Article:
Setting standards 

"The very rich are different from you and I."

"Yes, they're allowed to vote."

The Supreme Court continues its efforts to keep riff-raff from influencing elections. Otherwise, "They could embarrass the rest of us," U.S. Chief Justice John Roberts has explained. "Poor people get some strange ideas, you know. My mother thought she had voting rights equal to the Koch Brothers. She knows better now."

In the space of a few months, a 5-4 majority on the Supreme Court has removed the limits on corporate spending in elections, saying that corporations have free-speech rights like people, except bigger, and ruled that rich individuals are entitled to more free speech than their poorer neighbors. The Court has also upheld voter-ID laws that will make it harder for poor people to vote. In each case, the five Republican justices on the Court voted to further advance the rich at the expense of the poor. The four Democratic judges voted with the poor.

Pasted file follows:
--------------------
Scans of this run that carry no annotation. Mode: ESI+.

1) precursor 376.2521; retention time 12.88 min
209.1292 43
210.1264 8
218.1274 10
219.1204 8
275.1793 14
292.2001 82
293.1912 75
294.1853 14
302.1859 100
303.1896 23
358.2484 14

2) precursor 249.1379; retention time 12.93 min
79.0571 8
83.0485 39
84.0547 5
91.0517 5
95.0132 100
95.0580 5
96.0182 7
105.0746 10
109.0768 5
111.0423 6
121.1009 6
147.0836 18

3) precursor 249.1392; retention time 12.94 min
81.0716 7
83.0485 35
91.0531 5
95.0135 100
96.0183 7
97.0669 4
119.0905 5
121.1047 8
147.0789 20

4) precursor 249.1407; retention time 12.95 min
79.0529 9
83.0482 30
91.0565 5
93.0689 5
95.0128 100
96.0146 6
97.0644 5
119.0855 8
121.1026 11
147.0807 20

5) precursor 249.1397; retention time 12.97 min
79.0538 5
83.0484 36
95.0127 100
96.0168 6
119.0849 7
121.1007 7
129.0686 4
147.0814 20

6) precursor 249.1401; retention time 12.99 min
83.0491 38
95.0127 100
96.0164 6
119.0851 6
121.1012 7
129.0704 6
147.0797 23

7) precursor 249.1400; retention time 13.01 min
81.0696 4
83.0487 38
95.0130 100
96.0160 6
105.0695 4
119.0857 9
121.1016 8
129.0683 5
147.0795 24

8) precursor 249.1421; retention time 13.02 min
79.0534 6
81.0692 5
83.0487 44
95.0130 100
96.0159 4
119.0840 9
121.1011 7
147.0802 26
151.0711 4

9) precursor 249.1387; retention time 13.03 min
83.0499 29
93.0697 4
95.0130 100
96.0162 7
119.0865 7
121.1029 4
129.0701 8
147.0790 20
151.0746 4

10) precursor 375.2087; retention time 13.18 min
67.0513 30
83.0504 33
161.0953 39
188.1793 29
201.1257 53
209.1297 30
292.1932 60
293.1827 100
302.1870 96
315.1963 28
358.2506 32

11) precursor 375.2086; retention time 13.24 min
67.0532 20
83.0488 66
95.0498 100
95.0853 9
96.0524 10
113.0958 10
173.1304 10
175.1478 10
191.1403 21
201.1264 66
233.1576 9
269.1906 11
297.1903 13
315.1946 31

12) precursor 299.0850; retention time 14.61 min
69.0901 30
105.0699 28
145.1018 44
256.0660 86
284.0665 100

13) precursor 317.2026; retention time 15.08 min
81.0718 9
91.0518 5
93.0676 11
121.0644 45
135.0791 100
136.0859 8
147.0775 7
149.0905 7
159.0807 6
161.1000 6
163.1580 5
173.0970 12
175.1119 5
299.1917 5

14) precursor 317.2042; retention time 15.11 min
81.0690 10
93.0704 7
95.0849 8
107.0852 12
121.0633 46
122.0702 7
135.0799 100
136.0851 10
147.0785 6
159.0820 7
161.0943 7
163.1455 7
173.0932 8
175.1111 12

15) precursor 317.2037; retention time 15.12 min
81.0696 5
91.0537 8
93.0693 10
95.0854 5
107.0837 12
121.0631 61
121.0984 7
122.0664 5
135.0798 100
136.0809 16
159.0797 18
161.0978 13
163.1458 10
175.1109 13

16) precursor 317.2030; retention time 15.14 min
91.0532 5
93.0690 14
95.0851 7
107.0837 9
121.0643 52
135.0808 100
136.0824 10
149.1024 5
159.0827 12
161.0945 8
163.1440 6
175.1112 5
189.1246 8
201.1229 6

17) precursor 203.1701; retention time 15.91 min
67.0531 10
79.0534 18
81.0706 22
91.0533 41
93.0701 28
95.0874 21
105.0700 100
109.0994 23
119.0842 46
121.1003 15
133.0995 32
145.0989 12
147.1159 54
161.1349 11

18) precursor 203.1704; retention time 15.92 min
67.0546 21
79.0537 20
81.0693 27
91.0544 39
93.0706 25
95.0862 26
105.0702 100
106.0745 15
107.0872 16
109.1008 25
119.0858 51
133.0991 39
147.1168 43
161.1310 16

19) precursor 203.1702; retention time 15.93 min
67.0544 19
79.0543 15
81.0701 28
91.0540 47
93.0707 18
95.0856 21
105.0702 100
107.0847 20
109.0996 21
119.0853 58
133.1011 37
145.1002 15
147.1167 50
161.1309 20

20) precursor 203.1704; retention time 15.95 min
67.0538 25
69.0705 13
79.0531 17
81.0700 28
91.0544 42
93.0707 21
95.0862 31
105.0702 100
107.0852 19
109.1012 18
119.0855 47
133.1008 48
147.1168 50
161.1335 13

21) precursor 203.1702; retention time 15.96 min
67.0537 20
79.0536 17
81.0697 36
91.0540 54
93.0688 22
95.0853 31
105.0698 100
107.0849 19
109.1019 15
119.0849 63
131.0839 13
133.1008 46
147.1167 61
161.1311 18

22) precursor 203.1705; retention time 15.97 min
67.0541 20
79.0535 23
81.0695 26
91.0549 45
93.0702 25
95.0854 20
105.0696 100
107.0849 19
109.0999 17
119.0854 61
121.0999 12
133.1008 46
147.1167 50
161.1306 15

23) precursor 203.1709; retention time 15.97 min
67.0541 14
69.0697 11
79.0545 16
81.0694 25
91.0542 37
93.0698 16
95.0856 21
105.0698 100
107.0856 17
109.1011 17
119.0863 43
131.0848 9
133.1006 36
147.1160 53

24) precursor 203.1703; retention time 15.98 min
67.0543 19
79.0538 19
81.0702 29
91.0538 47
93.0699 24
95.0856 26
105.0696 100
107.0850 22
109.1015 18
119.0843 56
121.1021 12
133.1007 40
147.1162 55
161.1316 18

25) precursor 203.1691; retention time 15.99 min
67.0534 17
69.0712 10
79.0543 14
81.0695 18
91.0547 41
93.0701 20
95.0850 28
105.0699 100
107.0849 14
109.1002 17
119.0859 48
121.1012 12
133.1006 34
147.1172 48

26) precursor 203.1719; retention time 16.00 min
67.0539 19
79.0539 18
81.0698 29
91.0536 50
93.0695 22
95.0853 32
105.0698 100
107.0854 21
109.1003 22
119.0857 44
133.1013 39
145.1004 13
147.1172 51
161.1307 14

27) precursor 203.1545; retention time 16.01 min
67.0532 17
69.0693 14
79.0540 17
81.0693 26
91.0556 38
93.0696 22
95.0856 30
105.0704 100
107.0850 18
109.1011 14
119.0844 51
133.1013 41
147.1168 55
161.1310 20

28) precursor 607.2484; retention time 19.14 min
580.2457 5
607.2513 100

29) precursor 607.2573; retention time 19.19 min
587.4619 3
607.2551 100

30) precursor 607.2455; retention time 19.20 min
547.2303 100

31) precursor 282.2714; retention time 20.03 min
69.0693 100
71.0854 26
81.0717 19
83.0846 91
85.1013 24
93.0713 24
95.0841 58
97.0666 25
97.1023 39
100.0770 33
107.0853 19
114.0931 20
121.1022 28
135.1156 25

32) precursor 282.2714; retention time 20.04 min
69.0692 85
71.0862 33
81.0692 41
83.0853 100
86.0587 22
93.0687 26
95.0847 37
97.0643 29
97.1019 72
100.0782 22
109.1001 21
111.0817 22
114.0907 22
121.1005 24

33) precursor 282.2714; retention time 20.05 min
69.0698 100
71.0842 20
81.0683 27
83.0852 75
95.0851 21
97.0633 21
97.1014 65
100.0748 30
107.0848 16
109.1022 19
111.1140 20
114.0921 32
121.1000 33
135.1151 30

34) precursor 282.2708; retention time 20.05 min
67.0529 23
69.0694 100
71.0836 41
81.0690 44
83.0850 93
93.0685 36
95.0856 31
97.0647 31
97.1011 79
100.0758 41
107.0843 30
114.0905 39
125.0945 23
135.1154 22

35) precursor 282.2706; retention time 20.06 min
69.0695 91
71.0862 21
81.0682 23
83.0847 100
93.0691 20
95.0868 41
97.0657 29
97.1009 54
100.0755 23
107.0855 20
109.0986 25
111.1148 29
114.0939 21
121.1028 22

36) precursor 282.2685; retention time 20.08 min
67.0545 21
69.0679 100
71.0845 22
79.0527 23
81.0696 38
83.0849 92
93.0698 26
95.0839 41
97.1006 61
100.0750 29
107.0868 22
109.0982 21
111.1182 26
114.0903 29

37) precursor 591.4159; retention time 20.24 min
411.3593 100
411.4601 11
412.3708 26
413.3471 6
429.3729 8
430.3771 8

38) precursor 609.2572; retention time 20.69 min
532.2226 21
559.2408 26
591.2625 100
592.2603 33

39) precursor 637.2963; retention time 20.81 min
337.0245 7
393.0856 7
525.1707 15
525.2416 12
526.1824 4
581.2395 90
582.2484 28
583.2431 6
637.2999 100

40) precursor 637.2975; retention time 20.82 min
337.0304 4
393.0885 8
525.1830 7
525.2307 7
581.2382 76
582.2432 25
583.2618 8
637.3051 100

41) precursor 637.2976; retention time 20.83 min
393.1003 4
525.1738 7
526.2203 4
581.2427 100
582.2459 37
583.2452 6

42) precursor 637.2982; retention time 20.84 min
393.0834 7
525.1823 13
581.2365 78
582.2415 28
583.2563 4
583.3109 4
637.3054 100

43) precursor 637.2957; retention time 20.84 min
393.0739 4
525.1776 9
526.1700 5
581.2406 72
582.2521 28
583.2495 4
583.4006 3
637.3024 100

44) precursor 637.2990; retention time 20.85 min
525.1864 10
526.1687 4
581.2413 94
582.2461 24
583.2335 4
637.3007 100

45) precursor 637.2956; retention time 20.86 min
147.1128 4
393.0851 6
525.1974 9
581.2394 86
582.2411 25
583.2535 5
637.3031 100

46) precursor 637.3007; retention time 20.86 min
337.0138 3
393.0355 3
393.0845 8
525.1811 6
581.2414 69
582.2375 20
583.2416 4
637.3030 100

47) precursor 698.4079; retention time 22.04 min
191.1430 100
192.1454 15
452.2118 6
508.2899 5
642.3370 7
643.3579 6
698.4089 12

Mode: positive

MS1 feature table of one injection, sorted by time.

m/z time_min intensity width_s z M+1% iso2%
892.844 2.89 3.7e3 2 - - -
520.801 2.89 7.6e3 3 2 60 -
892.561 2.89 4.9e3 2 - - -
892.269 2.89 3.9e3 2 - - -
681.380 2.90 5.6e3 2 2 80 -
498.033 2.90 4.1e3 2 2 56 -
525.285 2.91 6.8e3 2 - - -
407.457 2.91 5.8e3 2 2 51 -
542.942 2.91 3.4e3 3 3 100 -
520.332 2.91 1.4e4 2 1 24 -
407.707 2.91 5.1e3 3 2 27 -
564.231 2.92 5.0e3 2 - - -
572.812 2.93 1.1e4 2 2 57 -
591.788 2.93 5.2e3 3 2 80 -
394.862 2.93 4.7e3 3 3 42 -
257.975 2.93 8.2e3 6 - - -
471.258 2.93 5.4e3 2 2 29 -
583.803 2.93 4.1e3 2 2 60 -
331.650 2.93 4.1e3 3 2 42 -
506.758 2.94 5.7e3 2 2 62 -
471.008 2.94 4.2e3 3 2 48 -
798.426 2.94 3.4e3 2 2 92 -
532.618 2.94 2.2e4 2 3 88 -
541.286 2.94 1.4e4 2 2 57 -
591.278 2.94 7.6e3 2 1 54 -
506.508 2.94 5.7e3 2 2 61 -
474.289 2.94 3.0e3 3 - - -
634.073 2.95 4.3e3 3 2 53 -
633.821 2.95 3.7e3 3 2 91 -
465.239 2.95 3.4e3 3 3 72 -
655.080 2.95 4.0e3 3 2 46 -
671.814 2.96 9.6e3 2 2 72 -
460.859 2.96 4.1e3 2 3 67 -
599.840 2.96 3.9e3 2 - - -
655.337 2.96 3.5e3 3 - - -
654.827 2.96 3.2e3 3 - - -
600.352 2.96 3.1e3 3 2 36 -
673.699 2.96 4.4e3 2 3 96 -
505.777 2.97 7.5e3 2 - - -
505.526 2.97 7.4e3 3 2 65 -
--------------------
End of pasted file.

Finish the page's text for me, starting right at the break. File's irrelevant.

In the latest case, rules limiting the total amount that an individual could give to candidates, parties and political action committees had been in place for decades. The five-member court majority threw out those limits. Justice Stephen Breyer dissented, saying that the majority was "eviscerating our nation's campaign-finance laws." Justice Antonin Scalia, a member of the majority, responded "tough titty."  Justice Clarence Thomas, another member of the majority, asked the meaning of "eviscerated."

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